Severe storms and possible tornadic activity are predicted for Harlan County and eastern Kentucky today.
“We’ve got a really unusually strong — for January — storm system that is going to move across the state, probably going to bring us a round of severe thunderstorms and just a very lot of wind in the atmosphere tomorrow as this storm goes through,” said National Weather Service Meteorologist Tony Edwards, in Jackson. “The main threat across eastern Kentucky will be strong gusty winds and we could see wind gusts with the thunderstorms up to 60 and 70 miles per hour as they move through.”
Edwards said the current timeline for these storms in Harlan County is between 10 a.m. and 3 p.m. He said this is the period when the thunderstorms and high winds will be most dangerous.
“There’s a possibility an isolated tornado could occur,” said Edwards. “If that happens tomorrow that will the first time in our recorded history of a tornado in January in eastern Kentucky. This will be pretty unusual if this happens.”
Tornadoes in January are rare, but not unprecedented. Deadly outbreaks do occur. According to NWS records there have been only 36 January tornadoes in Kentucky from 1870 to 2012.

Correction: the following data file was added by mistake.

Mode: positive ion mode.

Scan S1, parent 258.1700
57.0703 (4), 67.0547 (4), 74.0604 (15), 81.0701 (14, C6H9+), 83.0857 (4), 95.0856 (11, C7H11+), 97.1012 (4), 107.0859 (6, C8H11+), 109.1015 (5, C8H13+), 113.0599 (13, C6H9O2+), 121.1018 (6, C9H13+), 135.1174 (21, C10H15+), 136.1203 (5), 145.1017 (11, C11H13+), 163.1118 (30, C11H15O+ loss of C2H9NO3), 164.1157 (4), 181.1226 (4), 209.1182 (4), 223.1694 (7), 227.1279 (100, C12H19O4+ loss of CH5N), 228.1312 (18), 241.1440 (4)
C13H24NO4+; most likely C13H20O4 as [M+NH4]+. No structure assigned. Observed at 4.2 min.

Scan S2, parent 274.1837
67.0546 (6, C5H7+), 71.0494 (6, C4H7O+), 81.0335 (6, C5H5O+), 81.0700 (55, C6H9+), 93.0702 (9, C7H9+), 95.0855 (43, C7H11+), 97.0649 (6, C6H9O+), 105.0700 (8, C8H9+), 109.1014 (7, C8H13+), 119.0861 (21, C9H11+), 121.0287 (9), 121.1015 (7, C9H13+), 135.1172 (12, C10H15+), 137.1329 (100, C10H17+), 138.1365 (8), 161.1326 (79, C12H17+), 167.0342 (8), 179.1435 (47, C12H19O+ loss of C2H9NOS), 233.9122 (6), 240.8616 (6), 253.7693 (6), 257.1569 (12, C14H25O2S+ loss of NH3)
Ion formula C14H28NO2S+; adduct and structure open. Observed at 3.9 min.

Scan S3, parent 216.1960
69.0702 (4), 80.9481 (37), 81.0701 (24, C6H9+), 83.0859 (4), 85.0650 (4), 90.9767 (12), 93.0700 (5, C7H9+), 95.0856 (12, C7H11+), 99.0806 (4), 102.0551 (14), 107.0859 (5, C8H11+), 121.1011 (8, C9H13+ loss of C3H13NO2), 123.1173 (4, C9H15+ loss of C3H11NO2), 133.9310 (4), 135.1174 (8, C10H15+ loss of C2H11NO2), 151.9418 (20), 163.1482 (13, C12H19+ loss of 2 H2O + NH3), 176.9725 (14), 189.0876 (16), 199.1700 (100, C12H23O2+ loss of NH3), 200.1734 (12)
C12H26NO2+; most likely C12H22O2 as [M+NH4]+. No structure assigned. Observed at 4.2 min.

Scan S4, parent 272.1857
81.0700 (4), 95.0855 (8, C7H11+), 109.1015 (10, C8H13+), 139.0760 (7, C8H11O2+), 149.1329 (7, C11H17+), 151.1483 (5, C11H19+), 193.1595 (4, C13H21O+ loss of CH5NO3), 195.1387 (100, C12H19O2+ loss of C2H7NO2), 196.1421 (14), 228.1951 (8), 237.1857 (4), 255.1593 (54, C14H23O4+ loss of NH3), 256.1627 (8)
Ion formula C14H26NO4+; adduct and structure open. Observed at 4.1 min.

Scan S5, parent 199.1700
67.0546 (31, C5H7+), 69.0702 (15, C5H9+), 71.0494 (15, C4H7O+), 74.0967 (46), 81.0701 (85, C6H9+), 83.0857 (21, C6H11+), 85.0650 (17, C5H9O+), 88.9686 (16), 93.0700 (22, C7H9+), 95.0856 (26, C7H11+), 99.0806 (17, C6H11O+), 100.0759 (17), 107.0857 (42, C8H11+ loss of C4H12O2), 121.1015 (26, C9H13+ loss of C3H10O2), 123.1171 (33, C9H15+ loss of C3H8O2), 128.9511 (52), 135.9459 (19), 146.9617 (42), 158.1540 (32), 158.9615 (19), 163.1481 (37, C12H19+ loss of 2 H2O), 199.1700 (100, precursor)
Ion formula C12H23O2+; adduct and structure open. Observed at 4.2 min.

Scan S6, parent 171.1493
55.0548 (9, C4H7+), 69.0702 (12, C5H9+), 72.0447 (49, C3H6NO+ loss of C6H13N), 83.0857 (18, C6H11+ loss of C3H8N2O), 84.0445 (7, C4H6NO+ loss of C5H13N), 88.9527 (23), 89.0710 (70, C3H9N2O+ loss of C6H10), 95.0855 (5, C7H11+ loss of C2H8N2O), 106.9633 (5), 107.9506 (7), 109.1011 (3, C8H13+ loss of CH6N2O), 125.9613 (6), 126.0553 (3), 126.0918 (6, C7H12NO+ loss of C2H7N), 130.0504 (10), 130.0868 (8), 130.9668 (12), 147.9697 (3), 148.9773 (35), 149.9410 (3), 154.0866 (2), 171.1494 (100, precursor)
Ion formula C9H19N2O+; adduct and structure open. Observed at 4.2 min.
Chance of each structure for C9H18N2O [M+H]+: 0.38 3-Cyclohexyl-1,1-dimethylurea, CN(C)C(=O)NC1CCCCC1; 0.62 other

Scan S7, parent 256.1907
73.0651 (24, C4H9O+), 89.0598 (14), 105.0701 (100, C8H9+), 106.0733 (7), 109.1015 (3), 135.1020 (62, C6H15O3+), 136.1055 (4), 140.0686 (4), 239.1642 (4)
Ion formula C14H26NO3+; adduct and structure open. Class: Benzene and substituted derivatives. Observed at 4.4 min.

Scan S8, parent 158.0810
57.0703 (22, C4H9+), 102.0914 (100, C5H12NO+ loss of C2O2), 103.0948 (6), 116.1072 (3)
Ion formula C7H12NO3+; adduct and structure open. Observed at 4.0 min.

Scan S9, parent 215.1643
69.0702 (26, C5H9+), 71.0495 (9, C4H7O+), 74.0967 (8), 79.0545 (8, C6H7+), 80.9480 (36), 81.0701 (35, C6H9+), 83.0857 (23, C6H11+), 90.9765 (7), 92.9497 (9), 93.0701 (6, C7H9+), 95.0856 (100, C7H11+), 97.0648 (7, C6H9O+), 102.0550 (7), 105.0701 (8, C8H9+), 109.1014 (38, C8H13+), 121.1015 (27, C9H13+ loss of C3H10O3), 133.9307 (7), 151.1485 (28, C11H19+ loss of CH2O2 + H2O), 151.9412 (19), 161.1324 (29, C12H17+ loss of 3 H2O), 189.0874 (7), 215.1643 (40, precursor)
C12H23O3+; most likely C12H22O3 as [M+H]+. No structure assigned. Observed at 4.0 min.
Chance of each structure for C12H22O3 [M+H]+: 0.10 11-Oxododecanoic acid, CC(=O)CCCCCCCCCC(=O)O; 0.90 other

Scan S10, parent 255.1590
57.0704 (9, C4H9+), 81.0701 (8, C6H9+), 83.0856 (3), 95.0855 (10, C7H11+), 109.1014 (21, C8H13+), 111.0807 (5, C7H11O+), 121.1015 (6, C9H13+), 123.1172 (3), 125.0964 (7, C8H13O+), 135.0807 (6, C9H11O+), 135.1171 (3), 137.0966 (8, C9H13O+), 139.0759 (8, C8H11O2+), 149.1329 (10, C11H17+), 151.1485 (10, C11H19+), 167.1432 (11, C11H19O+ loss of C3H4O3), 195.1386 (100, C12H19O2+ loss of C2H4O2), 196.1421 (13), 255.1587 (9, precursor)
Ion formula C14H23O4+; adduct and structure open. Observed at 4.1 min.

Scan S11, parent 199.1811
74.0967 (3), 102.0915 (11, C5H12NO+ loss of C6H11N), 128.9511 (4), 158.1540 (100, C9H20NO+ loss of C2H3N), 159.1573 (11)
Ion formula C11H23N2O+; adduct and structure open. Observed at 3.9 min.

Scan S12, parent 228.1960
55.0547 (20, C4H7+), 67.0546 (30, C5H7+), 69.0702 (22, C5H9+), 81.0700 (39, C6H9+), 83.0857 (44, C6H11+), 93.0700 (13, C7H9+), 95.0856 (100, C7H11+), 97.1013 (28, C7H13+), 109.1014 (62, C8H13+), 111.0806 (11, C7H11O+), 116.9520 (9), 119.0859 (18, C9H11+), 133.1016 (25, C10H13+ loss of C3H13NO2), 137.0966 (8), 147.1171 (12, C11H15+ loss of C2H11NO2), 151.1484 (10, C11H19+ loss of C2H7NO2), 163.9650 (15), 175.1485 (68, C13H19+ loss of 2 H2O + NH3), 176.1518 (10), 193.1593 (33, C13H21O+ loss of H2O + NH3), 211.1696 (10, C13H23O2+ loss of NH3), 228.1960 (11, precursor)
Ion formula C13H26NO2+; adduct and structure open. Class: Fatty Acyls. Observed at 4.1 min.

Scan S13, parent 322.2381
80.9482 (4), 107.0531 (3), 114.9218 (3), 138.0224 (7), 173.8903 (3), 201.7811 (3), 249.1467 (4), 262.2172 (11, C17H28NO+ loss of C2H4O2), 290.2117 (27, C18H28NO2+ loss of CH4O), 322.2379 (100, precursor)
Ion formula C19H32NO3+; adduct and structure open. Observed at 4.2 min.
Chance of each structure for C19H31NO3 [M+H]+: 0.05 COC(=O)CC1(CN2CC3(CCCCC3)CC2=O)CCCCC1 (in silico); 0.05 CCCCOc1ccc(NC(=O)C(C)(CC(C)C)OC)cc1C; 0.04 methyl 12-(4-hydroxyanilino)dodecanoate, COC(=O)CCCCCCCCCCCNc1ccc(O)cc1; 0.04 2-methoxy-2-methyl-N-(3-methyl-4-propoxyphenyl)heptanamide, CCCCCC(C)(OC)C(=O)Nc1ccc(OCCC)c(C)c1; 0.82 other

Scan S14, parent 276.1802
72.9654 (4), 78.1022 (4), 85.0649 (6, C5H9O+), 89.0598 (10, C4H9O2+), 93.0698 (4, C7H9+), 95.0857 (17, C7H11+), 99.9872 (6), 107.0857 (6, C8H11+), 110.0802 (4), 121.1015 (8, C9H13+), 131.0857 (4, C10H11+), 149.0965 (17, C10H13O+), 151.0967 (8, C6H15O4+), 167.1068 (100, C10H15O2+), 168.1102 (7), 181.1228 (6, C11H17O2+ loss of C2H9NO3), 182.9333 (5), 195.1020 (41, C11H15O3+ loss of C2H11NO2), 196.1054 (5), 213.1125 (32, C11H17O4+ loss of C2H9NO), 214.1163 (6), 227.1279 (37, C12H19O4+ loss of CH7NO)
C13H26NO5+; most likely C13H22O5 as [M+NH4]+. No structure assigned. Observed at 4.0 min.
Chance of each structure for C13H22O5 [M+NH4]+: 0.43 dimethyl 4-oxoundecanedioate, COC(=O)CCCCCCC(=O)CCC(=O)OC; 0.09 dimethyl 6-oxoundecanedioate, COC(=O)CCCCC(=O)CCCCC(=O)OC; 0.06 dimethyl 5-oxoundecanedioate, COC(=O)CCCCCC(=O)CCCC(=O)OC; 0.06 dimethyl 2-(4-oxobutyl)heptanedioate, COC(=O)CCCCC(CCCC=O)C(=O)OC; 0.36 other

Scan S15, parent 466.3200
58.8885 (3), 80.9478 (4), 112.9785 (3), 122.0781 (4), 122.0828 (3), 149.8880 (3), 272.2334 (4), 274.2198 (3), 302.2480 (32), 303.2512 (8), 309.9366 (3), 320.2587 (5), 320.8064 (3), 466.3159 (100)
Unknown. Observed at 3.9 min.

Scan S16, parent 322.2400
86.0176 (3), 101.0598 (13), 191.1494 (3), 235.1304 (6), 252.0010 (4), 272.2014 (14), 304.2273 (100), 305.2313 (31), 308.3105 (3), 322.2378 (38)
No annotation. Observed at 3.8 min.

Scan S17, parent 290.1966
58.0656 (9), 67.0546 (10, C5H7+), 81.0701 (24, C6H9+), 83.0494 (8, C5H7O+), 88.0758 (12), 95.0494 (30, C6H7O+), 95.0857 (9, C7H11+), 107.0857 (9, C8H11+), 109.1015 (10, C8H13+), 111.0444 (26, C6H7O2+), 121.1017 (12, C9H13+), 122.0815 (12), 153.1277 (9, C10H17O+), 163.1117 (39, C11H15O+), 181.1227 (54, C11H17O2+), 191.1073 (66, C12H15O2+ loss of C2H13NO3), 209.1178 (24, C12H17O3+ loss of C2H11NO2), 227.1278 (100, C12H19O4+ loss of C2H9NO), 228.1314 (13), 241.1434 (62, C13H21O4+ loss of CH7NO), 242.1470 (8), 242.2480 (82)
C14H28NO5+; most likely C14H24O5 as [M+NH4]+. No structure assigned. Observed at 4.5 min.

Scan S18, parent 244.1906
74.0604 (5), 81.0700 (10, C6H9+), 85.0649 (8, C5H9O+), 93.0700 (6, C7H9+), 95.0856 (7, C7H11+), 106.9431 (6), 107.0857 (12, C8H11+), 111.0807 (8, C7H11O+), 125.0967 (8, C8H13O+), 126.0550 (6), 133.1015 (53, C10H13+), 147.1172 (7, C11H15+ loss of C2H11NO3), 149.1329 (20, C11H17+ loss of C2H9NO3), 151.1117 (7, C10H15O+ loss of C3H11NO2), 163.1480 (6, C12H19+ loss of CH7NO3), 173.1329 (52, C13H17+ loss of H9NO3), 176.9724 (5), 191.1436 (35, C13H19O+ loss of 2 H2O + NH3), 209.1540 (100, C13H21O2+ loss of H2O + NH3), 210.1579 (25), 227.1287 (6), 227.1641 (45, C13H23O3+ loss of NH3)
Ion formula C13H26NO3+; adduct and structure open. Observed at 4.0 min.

Watching temperatures today rise into the 60s, Edwards said once the cold front moves through “with a lot of wind,” temperatures will begin to drop quickly and snow “could be flying” by late Wednesday night.
“Harlan County could have a little bit of accumulating snow by late Thursday night,” said Edwards. “We’re going from one extreme to the other. Another system will drop in late Thursday night and may bring us an inch or two of snow for Friday. We’ll be in the 60s today, freezing or upper 20s by tonight and Thursday we’ll not get out of the low 30s. It’s going to be a drop of about 30 degrees between Wednesday and Thursday. On Friday, in Harlan, you’re looking at a high of only 30 degrees. It’s going to be a cold couple of days.”
Edwards suggested everyone purchase an all-weather radio. He said they are available at retail stores such as Walmart.
“They are really neat, because you can program them and they will alert you when a warning has been issued. They can be really life-saving when a situation occurs where you have strong winds and tornadoes,” Edwards said.
Reach Nola Sizemore at 606-573-4510 or at firstname.lastname@example.org